unknownIs this a review? I don’t even know anymore. But I’ve gotten to the point where I don’t really have anything new to say about these books. Its sort of like Janet Evanovich has a 200 page template and just fills in the blanks. Like a gigantic, best-selling Mad Lib.

I really don’t know why I still read these. I don’t like them that much anymore. But maybe I do? I don’t know!

I’m annoyed that Stephanie SPOILER slept with Ranger because she had some sort of epiphany about Morelli not really wanting to settle down. I’m all set with these three. Just choose or don’t.


Here’s the template I imagine in my head. I’m pretty sure these are most of the things that happen OVER AND OVER AND OVER in these books. Did I miss any?

√ Stephanie’s mother is secretly drinking.
√ Stephanie’s father doesn’t say much and eats a lot.
X Stephanie’s sister or her family is mentioned.
X Joe’s grandmother gives Stephanie the evil eye.
√ Lula talks about being a former ho.
√ People eat donuts.
√ People eat fried chicken. Bonus if they eat it at breakfast.
√ People eat pizza.
√ People eat meatball subs.
√ Grandma goes to a wake.
X Stephanie goes to a wake.
√ One of the crazy characters from Stephanie’s past shows up.
X Stephanie’s ex-husband is mentioned.
√ Ranger says “babe”.
X Bob eats something that isn’t food.
√ Vinnie’s sexual deviancy is mentioned.
√ Stephanie has to get a new car.
√ A car explodes.
√ Stephanie sleeps with Joe.
√ Stephanie sleeps with Ranger.
√ Rex makes an appearance.
√ Lula shoots her gun.
X Stephanie has to borrow Uncle Sandor’s old car.
√ Stephanie goes home from her parents’ house with a bag of leftovers.
√ Stephanie’s mom makes a pot roast.
√ Someone random comes to dinner at the Plum’s house.
√ Bulgari green shower gel is mentioned.
X Anyone exercises.
X Connie has any plot outside of the office.
X Grandma takes out her gun.
X Joyce Barnhart is mentioned.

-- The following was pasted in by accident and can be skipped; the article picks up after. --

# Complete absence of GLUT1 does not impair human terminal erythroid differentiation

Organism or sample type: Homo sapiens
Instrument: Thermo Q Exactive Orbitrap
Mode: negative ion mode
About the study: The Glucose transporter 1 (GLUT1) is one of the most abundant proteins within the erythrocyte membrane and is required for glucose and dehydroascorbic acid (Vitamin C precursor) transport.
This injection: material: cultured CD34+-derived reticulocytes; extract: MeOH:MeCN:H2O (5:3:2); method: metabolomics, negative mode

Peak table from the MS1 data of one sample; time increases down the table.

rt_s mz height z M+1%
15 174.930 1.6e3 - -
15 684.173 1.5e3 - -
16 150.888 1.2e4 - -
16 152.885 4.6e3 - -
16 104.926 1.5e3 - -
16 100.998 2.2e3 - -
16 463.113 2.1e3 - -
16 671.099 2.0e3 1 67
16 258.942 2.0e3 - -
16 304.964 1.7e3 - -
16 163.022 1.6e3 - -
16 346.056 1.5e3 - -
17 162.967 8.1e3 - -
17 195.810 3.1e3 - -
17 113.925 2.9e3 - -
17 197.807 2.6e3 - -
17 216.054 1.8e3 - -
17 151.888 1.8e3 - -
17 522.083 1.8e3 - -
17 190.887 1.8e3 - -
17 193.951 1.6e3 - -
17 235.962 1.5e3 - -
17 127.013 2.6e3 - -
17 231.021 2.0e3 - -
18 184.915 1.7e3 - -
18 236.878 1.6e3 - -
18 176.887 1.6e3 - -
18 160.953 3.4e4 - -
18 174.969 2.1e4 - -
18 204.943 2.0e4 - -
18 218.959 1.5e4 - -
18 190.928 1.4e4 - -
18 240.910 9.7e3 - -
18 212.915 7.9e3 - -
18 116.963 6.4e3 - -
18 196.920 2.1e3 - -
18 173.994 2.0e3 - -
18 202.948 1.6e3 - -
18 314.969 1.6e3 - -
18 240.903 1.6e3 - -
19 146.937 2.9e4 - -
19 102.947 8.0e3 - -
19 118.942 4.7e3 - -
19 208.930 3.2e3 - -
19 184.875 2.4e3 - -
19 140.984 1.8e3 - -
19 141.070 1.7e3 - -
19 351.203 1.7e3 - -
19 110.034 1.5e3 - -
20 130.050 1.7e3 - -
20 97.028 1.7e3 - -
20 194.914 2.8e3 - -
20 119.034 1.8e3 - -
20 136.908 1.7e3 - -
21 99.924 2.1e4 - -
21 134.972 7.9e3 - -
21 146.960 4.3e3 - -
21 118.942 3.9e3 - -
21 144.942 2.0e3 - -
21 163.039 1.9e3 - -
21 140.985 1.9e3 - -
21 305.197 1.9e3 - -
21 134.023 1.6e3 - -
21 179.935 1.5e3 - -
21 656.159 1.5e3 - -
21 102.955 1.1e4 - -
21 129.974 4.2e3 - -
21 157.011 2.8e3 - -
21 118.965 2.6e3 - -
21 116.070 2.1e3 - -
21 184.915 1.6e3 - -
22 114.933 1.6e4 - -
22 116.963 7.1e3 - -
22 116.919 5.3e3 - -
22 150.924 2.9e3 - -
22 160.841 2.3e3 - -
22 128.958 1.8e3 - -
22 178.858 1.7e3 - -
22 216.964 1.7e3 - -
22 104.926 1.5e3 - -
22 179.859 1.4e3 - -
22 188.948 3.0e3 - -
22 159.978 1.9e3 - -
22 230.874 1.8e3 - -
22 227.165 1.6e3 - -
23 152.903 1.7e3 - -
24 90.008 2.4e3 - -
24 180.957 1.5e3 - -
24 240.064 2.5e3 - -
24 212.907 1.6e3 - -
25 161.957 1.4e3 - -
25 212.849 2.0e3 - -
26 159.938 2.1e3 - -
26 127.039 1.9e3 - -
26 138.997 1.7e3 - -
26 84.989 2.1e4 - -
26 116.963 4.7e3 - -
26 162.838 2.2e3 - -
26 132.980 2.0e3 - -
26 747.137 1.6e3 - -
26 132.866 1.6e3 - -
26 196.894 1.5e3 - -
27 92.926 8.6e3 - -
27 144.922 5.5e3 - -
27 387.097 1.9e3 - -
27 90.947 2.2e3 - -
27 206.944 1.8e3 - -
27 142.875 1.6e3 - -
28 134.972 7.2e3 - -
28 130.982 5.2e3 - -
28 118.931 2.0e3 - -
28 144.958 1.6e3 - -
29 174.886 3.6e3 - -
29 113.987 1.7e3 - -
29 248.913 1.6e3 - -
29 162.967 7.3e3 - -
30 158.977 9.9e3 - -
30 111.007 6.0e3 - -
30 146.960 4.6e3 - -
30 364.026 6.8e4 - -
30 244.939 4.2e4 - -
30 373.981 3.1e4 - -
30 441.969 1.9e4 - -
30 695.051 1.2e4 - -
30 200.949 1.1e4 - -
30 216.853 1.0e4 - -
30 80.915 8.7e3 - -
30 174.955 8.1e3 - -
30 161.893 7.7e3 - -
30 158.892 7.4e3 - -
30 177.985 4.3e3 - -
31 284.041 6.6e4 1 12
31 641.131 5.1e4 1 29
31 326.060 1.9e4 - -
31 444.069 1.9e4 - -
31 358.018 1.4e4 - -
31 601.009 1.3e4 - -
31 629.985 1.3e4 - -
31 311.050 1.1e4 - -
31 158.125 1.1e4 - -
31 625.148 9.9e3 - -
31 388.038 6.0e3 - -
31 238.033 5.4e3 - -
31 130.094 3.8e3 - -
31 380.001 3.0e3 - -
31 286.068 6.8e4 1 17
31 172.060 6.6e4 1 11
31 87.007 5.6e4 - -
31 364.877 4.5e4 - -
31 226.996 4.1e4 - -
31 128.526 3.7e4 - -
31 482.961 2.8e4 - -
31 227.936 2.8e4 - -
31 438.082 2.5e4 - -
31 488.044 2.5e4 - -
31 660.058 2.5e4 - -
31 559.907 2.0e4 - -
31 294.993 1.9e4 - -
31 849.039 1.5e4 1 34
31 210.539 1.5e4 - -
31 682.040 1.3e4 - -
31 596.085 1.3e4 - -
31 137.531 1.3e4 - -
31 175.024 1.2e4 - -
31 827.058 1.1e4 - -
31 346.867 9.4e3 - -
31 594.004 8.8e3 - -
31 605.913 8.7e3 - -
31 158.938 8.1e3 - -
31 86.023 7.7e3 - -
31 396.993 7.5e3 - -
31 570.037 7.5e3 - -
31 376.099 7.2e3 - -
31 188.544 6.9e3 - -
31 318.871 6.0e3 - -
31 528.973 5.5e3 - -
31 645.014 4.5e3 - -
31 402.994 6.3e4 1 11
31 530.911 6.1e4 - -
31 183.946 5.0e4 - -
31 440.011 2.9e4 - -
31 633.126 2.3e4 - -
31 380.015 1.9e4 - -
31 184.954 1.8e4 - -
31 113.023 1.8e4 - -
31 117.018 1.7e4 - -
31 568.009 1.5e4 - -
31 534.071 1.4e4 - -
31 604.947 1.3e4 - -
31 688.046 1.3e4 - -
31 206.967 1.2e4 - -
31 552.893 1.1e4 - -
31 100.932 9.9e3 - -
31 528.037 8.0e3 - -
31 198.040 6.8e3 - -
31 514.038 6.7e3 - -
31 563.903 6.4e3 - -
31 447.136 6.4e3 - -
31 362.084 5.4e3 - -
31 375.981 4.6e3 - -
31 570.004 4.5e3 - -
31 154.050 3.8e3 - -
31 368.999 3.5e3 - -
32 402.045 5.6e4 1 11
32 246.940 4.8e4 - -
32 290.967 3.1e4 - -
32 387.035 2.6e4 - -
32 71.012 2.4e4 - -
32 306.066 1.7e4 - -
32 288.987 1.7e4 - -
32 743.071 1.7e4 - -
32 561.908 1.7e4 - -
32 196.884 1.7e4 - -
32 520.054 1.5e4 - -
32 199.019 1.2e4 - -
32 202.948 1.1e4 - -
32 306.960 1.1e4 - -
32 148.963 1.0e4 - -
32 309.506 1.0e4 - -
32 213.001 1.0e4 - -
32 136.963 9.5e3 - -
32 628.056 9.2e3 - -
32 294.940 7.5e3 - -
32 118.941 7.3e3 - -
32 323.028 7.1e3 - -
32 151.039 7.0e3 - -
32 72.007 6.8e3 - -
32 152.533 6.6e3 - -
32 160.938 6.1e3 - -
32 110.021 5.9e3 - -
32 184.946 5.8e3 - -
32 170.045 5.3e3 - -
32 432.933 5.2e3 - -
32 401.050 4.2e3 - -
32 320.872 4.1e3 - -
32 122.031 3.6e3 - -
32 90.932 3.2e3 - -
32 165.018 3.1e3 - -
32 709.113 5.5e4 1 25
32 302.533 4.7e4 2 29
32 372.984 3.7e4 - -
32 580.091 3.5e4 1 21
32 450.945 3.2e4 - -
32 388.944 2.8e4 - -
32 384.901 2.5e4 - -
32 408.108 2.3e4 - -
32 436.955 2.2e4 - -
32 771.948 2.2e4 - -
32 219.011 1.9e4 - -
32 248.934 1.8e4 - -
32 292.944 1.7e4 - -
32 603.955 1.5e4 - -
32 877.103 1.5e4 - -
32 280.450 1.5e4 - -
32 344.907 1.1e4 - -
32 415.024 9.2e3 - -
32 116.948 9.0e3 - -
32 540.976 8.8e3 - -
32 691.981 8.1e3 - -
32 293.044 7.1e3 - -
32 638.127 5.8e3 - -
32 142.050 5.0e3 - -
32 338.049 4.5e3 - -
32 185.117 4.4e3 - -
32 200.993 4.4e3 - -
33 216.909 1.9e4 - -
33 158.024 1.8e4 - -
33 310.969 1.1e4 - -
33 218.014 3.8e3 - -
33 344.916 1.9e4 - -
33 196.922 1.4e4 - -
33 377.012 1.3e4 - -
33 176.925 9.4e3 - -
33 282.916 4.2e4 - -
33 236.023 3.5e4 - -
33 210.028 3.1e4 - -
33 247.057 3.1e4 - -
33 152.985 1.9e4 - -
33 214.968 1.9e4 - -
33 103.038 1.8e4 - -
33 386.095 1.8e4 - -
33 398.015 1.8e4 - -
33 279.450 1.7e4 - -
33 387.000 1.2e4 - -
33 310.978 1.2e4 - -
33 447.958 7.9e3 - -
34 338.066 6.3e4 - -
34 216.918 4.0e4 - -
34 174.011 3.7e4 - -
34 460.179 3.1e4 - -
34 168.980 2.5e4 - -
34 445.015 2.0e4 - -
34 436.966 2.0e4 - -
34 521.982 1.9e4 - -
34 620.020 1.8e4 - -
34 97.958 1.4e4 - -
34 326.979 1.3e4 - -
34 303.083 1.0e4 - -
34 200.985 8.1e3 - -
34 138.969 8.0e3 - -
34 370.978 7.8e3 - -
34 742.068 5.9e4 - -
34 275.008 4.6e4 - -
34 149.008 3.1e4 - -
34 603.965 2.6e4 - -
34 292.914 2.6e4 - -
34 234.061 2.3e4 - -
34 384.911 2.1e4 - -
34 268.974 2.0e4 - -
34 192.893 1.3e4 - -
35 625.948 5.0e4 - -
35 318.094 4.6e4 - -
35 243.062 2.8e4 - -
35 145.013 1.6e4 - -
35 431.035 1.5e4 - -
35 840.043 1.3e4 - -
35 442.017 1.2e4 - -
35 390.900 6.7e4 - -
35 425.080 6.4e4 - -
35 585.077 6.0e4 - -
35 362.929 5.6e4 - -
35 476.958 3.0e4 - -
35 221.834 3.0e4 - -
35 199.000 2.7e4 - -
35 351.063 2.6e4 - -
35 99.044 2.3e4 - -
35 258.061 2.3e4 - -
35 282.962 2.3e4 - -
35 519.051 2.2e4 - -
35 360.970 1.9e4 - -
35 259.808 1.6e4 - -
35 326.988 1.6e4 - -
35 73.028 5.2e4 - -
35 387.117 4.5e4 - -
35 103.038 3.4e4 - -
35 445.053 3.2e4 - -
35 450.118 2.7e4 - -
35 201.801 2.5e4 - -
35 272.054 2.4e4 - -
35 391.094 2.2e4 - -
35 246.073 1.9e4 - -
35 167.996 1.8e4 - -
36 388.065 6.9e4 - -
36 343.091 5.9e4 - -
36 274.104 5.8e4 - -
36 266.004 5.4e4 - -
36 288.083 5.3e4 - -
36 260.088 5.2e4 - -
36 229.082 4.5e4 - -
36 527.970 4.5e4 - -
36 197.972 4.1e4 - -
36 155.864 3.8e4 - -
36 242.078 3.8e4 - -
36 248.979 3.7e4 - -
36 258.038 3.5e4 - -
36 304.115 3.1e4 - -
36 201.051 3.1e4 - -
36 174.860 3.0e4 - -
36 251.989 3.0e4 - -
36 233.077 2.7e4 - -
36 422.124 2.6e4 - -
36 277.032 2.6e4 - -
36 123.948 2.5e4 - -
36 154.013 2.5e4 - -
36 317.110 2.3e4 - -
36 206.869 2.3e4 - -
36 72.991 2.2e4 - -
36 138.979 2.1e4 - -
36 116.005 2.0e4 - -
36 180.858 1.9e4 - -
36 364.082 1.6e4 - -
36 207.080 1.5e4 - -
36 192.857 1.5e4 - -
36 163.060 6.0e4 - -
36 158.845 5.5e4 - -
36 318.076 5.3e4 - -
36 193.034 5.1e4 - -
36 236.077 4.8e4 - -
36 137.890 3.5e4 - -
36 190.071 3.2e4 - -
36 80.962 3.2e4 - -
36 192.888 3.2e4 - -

√ Ranger mentions anything about his private life.
√ Eddie Gazzara is first to report to a crime scene and laughs at whatever nonsense Stephanie has gotten herself into.
√ Stephanie almost dies but is rescued at the last minute.
√ Joe calls Stephanie cupcake.
√ Stephanie still can’t decide between Ranger and Joe.

And yes, I’ll read book 24 when it comes out. And no, I don’t know why.




Note to self: Never question Rainbow Rowell. CBR9 Review 13.

51qavrpjbcl-_uy250_Last week on Instagram, Rainbow Rowell posted a photo of a book she had just finished and recommended. The cover of the book looked a bit ‘twee’ to me, and I filed it away in the back of my mind, a book for a rainy day. I went and I judged a book by its cover, instead of listening to the all-powerful words of Queen Rainbow. I’m sorry. I’ve learned my lesson.

The next day, I saw it randomly, unshelved, just sitting there at the library. It was a sign.

This book was fun. And mysterious. And suspenseful. And not realistic in the least, but I don’t care.

Like a cross between The Shining and The Grand Budapest Hotel, The Bellweather is a grand old resort in upstate New York that has seen better days. In the winter of 1997, its barely hanging on, basically surviving on the profits it makes from a high school musical convention that it hosts every November, bringing the teenaged musical stars from all over the state of New York together for a weekend of music, drinking, and sex.

But the hotel has a secret. That a horrible event took place there 15 years earlier…a bride who murdered her husband just moments after their wedding, and then took her own life. And it was all witnessed by young Minnie, who was there for her own sister’s horrible wedding.